Our firm handles a wide range of contracts with a focus on business related transactions and agreements. For instance, we can assist businesses who want to enter into an agreement by drafting a contract detailing their goals and expectations regarding their respective business relationship. We help businesses and individuals interpret questions or disputes regarding a contract through the legal analysis of an already existing agreement. We can also advise and help navigate if litigation or other legal action is necessary. Our firm also has the ability to work with specialized and nuanced contracts such as entertainment or personal services contracts. Our firm’s founding member started his career as a studio executive and attorney negotiating contracts on behalf of large corporate television and movie production studios which gives him an invaluable into the negotiating and contracting process. We are also well equipped to handle construction contracts and various other contracts.
What Are The Key Elements That Make A Contract Binding?
The key elements to forming any contract are offer, acceptance, and consideration. Consideration can be in the form of services or money. Typically, it’s the exchange of X amount of dollars in exchange for some agreed upon performance , such as building a house. Every contract is different. Therefore, depending on what the contract is, it will have its own nuances, regardless of whether it’s business, entertainment, construction, or personal services. In all the contracts that I work on, I work to ensure as many protections as possible for my clients. Some examples of client protections are disclaimers, liability shifting, and insurance coverage.
Protections can also consist of limits. For example, a limit can be a term for performance, in other words, how long a contract is going to run or the date by when a contract needs to be fully completed. Other stipulations, such as contingencies, can be embedded into a contract as well. Depending on the circumstances, a contract may state that a certain action will not be done until or unless a specified action is completed or performed. Laying out the terms and conditions of an agreement succinctly, clearly, and detailed is very important in business contracts. Thoroughly indicating what a person is going to do, exactly how much they are going to make, and the amount of time they have to do it, are some general examples of essential terms and conditions that can be included in a contract.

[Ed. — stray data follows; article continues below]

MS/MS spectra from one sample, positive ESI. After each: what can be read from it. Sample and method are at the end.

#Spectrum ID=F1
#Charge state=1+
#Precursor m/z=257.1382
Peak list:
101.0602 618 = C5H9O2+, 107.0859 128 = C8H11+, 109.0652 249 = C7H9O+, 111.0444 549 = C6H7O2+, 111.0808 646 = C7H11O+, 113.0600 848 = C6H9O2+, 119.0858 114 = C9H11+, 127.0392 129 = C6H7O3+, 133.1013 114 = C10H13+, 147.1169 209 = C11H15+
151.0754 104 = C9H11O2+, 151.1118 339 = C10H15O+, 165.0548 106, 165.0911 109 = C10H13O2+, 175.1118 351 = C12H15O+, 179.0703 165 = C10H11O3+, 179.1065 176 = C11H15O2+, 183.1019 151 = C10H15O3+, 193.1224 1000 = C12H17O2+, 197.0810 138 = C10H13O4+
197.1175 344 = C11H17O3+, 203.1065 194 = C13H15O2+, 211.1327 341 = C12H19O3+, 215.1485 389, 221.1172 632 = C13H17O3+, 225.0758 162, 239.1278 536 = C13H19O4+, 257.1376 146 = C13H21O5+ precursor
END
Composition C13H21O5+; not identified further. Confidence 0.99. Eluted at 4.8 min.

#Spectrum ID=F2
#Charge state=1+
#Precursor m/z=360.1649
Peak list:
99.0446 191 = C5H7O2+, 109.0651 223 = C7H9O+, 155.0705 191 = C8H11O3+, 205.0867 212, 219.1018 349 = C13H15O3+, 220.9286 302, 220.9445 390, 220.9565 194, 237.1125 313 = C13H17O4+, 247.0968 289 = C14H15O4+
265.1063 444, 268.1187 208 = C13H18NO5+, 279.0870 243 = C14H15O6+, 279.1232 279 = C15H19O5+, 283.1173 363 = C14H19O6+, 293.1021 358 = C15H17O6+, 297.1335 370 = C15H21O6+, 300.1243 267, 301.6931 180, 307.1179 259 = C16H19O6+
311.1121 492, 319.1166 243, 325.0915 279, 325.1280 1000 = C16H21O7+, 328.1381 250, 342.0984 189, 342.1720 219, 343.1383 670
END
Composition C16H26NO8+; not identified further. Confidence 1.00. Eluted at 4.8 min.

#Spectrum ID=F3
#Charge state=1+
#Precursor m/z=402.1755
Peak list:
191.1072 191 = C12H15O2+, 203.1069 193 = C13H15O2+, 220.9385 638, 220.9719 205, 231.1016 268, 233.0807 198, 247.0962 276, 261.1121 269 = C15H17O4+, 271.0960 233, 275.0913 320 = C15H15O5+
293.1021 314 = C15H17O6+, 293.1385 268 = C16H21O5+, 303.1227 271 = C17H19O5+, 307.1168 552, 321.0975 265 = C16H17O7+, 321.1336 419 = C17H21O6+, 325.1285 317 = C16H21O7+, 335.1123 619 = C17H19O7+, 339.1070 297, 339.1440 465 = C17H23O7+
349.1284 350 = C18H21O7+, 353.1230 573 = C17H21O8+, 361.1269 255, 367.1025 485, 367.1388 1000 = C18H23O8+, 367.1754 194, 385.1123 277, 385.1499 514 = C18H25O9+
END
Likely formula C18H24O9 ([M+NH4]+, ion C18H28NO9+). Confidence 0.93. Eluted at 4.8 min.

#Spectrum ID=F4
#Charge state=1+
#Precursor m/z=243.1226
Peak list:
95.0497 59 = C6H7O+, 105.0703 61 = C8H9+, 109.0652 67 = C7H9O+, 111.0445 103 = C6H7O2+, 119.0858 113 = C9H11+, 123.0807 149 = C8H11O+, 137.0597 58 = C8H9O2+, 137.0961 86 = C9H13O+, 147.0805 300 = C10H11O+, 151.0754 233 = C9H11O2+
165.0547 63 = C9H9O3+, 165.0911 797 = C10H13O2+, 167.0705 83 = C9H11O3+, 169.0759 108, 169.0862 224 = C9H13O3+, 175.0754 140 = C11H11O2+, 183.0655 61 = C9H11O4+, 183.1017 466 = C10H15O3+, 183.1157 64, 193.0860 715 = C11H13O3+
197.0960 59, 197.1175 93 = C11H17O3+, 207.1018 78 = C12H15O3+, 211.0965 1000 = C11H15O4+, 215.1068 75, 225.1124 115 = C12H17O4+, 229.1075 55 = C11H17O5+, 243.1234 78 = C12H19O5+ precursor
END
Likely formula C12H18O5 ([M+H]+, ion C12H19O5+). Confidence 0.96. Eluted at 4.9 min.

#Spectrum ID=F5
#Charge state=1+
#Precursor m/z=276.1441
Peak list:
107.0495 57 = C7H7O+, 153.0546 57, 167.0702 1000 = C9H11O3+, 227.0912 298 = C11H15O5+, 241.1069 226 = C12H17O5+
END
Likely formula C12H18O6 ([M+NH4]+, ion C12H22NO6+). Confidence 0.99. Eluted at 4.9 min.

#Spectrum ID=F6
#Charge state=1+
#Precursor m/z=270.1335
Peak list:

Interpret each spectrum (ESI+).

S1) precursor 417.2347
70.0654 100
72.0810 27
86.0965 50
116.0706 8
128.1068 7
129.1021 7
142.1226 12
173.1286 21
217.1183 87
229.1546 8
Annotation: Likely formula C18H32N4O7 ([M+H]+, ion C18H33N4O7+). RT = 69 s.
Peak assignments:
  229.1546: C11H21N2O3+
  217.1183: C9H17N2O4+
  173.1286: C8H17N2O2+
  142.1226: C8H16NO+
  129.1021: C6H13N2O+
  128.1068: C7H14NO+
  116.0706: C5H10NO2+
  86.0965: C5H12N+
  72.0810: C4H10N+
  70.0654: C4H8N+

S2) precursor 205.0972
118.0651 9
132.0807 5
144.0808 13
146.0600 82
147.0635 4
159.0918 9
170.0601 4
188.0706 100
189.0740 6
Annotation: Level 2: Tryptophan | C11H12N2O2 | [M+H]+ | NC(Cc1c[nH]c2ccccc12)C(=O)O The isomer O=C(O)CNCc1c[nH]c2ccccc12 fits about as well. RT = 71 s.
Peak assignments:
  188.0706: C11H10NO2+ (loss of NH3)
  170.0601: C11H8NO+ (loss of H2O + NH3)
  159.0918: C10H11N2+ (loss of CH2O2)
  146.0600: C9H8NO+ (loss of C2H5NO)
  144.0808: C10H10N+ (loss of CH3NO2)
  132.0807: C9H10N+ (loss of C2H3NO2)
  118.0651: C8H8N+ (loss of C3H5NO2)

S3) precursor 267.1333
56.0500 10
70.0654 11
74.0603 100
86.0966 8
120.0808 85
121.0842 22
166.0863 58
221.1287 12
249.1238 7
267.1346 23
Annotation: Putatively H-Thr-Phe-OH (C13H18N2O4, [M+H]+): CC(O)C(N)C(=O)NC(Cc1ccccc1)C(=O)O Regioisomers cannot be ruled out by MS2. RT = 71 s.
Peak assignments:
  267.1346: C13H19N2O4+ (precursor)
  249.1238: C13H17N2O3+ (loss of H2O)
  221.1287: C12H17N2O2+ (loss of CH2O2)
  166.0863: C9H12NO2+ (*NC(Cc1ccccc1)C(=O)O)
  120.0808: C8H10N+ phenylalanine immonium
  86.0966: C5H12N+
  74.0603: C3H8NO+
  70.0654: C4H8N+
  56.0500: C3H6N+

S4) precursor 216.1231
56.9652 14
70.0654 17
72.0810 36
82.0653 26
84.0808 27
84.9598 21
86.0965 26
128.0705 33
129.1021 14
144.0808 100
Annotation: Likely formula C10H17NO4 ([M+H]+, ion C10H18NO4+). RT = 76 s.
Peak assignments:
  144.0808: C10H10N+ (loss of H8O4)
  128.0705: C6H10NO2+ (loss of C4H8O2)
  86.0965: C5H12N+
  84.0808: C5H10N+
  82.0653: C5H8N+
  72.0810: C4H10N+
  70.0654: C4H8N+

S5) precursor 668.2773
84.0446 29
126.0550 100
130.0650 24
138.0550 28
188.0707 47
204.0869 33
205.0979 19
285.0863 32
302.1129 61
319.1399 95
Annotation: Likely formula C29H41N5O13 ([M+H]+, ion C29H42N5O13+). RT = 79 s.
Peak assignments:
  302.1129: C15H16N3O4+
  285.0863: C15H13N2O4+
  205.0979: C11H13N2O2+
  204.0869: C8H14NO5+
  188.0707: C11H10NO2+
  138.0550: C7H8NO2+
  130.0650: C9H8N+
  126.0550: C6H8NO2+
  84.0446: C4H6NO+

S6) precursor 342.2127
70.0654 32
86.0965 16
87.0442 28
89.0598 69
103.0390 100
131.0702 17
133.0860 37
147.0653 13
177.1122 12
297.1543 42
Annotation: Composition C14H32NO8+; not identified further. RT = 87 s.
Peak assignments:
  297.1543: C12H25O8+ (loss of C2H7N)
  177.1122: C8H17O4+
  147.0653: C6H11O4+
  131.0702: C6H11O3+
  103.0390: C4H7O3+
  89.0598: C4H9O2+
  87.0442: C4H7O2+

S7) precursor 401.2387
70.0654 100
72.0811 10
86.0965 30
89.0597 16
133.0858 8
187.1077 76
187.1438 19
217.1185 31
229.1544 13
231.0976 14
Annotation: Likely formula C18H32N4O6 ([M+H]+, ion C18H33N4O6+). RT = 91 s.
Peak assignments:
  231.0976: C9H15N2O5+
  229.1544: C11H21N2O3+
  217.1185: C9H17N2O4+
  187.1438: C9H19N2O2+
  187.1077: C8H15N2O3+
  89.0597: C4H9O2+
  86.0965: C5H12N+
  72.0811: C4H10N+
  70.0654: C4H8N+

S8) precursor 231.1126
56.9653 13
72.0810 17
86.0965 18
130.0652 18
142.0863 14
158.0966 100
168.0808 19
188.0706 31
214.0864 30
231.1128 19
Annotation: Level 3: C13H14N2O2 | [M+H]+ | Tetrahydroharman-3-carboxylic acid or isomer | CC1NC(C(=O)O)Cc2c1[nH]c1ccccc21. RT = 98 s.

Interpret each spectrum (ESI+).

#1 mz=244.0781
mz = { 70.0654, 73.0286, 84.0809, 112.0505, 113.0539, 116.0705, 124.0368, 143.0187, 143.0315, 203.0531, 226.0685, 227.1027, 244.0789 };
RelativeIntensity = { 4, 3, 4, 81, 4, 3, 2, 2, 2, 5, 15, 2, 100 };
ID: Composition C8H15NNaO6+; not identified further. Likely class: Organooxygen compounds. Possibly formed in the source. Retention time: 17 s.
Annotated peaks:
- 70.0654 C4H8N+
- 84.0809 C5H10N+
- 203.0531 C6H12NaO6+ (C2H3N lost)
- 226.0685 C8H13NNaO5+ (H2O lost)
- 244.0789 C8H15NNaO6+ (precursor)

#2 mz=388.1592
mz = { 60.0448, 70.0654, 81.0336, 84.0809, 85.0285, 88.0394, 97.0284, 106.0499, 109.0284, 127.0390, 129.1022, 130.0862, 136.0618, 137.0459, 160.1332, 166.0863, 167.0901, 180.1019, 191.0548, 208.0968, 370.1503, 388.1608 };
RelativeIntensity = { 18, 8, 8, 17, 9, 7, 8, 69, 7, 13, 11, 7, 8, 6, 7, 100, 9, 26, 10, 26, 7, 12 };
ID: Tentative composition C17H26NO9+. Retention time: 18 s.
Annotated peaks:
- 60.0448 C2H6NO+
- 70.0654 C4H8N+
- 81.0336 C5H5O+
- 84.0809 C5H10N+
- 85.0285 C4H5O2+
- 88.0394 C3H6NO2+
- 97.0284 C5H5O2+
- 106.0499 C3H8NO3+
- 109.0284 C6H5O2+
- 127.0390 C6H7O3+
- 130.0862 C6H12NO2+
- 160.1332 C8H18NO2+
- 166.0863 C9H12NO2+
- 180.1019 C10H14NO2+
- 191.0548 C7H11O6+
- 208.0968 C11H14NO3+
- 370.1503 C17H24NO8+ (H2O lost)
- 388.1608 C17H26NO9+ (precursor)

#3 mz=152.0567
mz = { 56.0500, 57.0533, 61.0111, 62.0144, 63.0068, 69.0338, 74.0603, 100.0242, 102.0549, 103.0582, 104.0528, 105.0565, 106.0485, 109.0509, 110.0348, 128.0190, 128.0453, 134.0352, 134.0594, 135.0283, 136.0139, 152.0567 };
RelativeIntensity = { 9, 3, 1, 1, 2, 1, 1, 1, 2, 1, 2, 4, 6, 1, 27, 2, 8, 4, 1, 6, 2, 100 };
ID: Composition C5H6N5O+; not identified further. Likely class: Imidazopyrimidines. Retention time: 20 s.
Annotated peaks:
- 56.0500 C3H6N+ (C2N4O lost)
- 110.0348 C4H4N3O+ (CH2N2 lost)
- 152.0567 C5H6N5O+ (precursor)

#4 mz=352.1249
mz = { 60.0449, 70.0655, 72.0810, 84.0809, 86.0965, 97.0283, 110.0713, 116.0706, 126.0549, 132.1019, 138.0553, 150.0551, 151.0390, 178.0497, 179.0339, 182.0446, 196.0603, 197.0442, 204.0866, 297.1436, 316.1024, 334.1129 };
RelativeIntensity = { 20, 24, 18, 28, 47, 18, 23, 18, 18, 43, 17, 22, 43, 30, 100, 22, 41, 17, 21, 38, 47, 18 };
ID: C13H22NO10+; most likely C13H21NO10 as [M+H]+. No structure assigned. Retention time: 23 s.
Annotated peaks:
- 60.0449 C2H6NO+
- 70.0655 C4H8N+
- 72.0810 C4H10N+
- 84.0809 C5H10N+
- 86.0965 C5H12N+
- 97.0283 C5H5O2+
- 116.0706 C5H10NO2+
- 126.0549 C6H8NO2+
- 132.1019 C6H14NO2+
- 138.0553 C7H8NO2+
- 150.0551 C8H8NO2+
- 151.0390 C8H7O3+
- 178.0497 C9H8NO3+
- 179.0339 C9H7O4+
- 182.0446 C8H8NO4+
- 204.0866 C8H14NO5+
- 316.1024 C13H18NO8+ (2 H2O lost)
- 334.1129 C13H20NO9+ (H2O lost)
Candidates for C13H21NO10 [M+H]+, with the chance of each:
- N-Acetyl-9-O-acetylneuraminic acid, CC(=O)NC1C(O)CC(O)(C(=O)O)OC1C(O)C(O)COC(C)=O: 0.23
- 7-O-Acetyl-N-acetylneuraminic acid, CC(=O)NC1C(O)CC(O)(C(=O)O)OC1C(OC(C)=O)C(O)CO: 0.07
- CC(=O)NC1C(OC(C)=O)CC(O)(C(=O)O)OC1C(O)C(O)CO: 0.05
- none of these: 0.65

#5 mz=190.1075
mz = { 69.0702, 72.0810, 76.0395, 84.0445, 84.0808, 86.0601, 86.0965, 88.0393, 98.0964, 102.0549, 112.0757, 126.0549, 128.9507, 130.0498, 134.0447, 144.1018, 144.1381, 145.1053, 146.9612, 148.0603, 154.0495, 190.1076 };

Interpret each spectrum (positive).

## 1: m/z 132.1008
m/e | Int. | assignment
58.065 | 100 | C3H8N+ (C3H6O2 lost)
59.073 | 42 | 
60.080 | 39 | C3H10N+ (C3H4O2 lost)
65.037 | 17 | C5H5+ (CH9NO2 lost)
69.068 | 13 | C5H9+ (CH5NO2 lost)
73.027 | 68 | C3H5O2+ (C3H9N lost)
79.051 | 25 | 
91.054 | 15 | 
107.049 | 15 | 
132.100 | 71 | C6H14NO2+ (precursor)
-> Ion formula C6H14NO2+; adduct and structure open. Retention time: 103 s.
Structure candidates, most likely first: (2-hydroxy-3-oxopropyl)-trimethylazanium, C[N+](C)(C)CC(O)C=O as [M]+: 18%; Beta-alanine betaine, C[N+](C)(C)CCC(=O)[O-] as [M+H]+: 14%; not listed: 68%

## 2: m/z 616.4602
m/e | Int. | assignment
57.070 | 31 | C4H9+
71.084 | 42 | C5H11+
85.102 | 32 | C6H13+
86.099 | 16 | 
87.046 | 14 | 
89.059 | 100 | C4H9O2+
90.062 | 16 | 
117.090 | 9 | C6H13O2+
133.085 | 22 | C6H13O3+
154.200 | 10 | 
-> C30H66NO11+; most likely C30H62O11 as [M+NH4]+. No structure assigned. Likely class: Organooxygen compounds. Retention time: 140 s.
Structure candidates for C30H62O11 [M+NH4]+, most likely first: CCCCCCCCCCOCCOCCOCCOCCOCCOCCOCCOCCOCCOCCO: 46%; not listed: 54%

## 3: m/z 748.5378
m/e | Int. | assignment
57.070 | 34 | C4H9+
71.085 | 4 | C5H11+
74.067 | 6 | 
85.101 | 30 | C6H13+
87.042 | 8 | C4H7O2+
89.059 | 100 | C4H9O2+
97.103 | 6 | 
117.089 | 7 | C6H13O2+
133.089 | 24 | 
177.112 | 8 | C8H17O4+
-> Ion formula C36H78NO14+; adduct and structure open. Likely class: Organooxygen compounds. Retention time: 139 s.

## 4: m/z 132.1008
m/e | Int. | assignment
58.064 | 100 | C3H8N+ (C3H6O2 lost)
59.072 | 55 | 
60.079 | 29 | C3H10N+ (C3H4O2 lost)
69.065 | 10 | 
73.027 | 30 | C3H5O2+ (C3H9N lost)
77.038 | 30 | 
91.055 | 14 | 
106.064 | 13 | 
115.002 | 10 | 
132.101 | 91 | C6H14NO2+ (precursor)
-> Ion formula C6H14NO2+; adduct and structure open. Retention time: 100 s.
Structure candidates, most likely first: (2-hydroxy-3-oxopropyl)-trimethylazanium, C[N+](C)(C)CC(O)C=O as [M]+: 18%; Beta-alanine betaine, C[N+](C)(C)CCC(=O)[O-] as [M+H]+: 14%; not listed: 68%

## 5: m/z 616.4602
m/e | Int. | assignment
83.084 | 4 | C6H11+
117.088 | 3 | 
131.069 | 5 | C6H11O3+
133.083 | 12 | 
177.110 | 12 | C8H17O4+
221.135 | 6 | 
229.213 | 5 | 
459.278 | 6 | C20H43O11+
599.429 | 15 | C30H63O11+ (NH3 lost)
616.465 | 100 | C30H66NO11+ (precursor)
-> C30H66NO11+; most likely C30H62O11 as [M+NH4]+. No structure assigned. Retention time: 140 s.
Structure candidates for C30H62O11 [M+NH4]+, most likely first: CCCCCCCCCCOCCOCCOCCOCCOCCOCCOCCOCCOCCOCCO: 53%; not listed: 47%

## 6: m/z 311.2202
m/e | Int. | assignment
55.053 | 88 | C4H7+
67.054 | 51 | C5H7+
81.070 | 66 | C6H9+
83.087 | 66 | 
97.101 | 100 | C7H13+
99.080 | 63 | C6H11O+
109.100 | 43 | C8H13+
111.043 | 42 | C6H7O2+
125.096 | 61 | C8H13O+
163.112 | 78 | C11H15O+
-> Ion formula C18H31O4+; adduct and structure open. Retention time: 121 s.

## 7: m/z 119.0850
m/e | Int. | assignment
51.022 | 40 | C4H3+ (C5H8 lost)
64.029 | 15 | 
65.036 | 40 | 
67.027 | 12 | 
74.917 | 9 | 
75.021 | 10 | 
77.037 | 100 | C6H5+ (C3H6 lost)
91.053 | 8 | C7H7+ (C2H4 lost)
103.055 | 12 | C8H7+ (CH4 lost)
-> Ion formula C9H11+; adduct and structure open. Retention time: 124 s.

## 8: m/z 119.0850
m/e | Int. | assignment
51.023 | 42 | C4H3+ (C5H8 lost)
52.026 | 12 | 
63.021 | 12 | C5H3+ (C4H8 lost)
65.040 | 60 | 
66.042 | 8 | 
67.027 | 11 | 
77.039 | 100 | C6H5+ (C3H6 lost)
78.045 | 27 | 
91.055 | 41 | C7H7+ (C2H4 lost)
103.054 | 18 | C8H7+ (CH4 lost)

Is There Anything That Must Be Present In Any Contract To make It Valid?
To make a contract valid, all you really need is an offer, acceptance, and consideration. It can be as simple as walking up to somebody and saying that you want to paint their house for $500. The person can accept that offer, and the consideration would be the mutually agreed-upon exchange. Of course, in complex situations, you will want to be more specific and spell out everything in the contract. It is also important to note that negotiating terms and tweaking a contract is common. However, in Florida generally speaking, all you need to make a contract valid is an offer, acceptance of that offer, and consideration.
Do All Contracts Need To Be In Writing In Order To Be Valid?
A contract does not have to be in writing to be valid. However, having an oral agreement versus a written agreement can affect certain aspects of your contract (e.g., Florida has 4-year statute of limitations for an oral contract versus a 5-year statute of limitations for a written contract). As mentioned, all you need to have for a contract to be valid is an offer, acceptance, and consideration. It is the mutually agreed-upon exchange, the bargain, or sometimes referred to as the meeting of the minds that makes a contract valid. Of course, it is important to remember from a dispute standpoint, that a signed agreement is much easier to prove when a dispute does arrive, but it is not always a necessity.
For more information on Drafting Contracts For Clients In Florida, an initial consultation is your next best step. Get the information and legal answers you are seeking by calling (904) 316-2527 today.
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